Endocrine Abstracts (2008) 16 ME3

Contraception in the new millennium

George Mastorakos


Endocrine Unit, Athens University Medical School, Aretaieion Hospital, Athens, Greece.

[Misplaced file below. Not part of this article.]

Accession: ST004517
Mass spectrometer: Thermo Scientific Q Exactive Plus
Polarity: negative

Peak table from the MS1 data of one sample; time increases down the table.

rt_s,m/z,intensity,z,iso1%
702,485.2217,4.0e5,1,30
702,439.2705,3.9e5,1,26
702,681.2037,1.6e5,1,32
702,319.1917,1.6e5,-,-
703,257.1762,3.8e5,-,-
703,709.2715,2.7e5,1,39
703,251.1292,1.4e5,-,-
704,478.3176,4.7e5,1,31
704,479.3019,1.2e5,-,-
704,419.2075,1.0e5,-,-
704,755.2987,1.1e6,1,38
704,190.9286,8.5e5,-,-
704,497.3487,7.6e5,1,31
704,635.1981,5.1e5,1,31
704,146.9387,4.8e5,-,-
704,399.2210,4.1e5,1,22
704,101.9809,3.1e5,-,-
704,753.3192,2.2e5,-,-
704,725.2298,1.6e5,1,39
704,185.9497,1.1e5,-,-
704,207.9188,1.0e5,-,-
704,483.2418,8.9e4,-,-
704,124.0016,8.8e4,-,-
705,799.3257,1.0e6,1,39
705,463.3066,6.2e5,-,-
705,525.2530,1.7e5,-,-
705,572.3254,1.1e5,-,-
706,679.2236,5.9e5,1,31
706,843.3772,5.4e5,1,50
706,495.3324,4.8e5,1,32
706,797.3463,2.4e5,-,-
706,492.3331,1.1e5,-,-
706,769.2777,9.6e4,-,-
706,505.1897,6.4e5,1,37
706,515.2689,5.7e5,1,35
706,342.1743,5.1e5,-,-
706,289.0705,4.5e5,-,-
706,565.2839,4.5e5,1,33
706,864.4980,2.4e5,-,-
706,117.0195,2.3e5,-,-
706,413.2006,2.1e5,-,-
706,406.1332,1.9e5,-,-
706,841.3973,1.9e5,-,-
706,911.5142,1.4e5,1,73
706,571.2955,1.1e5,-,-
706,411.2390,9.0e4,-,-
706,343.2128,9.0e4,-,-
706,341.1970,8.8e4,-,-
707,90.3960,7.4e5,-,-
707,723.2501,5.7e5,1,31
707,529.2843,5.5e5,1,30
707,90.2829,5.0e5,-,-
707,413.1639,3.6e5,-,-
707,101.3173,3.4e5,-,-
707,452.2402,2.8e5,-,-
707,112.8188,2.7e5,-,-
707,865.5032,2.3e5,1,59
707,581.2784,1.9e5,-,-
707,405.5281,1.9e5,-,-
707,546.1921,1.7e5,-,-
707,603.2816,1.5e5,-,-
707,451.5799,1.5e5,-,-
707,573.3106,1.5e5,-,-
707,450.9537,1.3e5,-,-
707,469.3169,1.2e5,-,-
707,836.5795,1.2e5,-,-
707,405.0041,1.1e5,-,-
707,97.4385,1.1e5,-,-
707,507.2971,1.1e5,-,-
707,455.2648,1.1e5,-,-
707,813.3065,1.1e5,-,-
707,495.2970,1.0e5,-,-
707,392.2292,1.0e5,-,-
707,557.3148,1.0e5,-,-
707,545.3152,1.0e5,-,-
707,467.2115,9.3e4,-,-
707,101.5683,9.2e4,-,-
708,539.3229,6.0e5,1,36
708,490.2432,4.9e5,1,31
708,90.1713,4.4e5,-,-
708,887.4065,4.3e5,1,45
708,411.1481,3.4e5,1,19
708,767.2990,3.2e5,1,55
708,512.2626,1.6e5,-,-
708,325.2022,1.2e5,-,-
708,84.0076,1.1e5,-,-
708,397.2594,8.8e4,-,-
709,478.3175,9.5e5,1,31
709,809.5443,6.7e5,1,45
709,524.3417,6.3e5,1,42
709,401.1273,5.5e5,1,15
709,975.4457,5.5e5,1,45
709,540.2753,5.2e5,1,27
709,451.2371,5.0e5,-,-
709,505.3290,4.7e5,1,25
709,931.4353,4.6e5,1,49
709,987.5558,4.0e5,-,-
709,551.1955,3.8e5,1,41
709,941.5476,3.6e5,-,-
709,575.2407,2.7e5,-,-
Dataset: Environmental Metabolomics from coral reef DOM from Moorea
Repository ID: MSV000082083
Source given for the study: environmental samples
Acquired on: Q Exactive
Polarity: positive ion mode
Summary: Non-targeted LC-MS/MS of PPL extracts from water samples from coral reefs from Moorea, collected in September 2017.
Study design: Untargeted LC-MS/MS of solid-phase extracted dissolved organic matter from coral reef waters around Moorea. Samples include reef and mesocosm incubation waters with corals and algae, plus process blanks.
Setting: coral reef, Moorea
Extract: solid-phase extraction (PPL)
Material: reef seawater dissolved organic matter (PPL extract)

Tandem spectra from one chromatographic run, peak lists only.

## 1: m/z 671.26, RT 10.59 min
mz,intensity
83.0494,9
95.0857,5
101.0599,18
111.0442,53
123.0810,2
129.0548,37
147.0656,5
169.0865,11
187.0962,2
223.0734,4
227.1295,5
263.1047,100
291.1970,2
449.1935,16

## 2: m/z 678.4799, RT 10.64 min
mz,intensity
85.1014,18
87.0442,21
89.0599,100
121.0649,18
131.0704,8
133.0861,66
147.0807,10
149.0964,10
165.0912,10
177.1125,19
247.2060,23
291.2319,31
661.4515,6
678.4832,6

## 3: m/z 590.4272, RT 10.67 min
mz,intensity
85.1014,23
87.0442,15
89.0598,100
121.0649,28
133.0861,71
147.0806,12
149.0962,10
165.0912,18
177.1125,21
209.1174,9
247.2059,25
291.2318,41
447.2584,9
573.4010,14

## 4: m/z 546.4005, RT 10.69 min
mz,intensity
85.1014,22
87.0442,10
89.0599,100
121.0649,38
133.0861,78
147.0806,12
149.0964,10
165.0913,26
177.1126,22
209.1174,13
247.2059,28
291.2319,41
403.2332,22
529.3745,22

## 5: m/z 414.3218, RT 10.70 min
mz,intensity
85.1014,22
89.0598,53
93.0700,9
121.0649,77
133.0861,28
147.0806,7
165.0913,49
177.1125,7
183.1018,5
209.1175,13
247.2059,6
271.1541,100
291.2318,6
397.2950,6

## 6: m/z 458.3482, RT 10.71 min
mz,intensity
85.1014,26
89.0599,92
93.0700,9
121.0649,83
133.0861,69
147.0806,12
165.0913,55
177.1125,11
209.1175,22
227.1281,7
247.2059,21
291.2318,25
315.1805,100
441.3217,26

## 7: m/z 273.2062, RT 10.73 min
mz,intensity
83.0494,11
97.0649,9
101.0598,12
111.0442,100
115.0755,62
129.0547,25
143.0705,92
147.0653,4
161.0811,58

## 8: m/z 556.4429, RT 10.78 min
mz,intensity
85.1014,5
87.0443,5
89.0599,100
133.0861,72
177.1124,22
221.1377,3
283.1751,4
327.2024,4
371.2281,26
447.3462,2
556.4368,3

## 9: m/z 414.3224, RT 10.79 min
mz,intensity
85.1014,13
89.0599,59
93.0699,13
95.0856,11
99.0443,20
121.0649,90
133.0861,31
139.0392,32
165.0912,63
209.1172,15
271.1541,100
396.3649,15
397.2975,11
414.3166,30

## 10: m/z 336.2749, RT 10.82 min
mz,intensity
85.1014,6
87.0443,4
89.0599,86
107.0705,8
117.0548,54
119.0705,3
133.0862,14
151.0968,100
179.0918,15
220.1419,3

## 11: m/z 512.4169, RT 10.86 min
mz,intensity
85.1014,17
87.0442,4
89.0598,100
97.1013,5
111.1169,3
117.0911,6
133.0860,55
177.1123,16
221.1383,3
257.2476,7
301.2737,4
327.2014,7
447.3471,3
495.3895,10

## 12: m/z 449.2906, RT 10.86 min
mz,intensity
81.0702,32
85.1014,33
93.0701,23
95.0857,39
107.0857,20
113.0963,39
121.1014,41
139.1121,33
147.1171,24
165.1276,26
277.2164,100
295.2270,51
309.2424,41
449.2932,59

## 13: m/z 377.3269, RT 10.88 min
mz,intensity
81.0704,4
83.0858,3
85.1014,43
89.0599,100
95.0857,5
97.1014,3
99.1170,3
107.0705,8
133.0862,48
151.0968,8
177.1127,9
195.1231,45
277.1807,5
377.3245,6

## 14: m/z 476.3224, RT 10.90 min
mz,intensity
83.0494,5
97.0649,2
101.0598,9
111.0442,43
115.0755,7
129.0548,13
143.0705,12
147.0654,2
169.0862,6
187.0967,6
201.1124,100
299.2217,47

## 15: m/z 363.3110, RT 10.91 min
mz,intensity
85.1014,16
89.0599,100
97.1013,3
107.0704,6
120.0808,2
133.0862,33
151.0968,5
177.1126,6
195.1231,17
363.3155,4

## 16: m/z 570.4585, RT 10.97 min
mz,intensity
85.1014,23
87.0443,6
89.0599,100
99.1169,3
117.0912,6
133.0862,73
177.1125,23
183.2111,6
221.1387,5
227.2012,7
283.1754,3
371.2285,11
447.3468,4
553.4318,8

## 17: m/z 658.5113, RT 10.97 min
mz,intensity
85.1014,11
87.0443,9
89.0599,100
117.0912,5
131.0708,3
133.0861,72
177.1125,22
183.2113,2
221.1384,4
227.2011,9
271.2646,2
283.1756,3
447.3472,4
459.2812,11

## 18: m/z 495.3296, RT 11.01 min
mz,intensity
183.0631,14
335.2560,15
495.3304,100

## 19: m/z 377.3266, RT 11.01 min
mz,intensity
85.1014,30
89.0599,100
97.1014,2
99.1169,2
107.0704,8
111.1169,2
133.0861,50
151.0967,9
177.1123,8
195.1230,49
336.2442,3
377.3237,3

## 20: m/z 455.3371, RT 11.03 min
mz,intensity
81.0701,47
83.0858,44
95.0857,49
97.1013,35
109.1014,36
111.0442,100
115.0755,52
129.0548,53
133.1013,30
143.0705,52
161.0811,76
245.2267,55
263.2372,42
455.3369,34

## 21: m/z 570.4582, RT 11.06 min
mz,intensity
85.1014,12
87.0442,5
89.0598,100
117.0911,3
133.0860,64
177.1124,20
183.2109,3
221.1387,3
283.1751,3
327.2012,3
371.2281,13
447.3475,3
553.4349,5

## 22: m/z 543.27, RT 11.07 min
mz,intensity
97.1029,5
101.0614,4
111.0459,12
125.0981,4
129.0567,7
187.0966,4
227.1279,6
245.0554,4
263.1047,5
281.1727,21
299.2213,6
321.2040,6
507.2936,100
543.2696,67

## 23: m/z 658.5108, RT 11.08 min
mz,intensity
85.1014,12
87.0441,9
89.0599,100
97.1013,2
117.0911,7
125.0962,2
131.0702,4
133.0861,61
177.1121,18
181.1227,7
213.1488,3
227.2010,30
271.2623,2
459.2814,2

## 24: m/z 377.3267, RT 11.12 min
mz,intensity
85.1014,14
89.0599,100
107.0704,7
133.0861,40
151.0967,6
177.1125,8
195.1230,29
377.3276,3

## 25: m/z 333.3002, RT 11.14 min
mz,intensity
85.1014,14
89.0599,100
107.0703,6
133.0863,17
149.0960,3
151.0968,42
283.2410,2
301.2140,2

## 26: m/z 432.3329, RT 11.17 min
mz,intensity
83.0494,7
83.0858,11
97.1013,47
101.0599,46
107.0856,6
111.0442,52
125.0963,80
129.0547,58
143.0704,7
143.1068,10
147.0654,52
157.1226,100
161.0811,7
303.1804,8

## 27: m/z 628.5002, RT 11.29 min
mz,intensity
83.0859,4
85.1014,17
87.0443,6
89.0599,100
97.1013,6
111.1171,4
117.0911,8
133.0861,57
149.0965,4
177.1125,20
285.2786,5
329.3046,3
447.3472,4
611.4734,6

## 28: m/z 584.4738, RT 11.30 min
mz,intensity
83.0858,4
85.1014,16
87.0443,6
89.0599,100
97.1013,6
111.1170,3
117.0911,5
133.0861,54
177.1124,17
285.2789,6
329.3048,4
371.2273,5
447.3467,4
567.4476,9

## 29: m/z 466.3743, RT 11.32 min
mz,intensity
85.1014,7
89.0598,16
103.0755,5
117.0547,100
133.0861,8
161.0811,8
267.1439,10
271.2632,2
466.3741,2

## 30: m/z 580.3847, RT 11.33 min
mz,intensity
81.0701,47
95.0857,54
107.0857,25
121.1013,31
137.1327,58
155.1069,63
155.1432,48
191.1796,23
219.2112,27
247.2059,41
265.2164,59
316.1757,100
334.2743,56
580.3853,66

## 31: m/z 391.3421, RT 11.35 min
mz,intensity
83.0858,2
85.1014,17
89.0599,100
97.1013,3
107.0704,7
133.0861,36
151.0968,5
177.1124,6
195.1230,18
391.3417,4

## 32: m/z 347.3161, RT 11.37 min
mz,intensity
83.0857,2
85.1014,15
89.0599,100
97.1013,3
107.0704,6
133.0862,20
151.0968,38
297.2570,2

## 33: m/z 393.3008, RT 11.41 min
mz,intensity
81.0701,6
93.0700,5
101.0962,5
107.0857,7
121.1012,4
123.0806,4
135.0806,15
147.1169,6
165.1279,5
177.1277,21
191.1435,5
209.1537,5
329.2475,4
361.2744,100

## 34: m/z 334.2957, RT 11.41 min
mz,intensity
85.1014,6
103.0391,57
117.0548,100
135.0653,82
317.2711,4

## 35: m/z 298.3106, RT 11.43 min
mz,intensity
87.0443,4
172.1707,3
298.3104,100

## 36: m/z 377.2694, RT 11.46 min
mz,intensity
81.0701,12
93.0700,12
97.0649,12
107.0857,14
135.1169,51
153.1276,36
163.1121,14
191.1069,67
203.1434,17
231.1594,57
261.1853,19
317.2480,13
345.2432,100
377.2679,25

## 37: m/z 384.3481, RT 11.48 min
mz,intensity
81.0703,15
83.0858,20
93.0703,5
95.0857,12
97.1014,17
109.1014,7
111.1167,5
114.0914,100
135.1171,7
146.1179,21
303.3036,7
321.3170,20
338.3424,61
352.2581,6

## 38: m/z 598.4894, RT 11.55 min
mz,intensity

The control of fertility constitutes a global health issue, because overpopulation and unintended pregnancy have both major personal and societal impact. Oral contraceptives (OCs) have been the gold standard for contraception since their introduction in 1960. They are used for both their contraceptive and noncontraceptive benefits. Hormonal contraceptives are made of either oestrogen-progestin combinations or progestins alone. Attempts have been made to use other classes of steroids for contraception such as the so-called selective progesterone receptor modulators (SPRM). Hormonal contraceptives can be employed through different routes (intramuscularly, intranasally, intrauterus, intravaginally, orally, subcutaneously, and transdermally). The newest developments in contraception include low and ultra-low doses of estrogen, the use of less-androgenic 19 nor-testosterone progestins, and the nonsteroidal progestin drospirenone, a new minipill (progestin-only preparation) containing desogestrel, the contraceptive transdermal patch, the vaginal estrogen-progestin ring, the levonorgestrel intrauterine system and several subcutaneously implanted systems (contraceptive ‘rods’ and ‘capsules’). Although the traditional dosing regimen, 21 active pills and 7 placebo pills, (21/7), reduces many symptoms women suffer with spontaneous cycles and hormone withdrawal symptoms. New contraceptives are available that increase the time between hormone-free intervals. Extended cycle contraception is a safe and acceptable form of contraception and may be more efficacious than cyclic regimens. Most extended cycle regimens result in fewer scheduled bleeding episodes, as well as in fewer problems with bloating, menstrual symptoms and dysmenorrhea. Women usually experience more unscheduled spotting and bleeding in the initial cycles, but those problems decrease with longer use. Some women have medical conditions that make extended cycle contraception a preferred method. Counseling women about all their contraceptive options and the variety of ways that OCs can be taken may increase women’s commitment on the selected therapy. Finally, the recently observed enhancement of our knowledge related to the basic processes of reproduction, as well as the genomic and proteomic revolutions provide new targets for contraceptive development.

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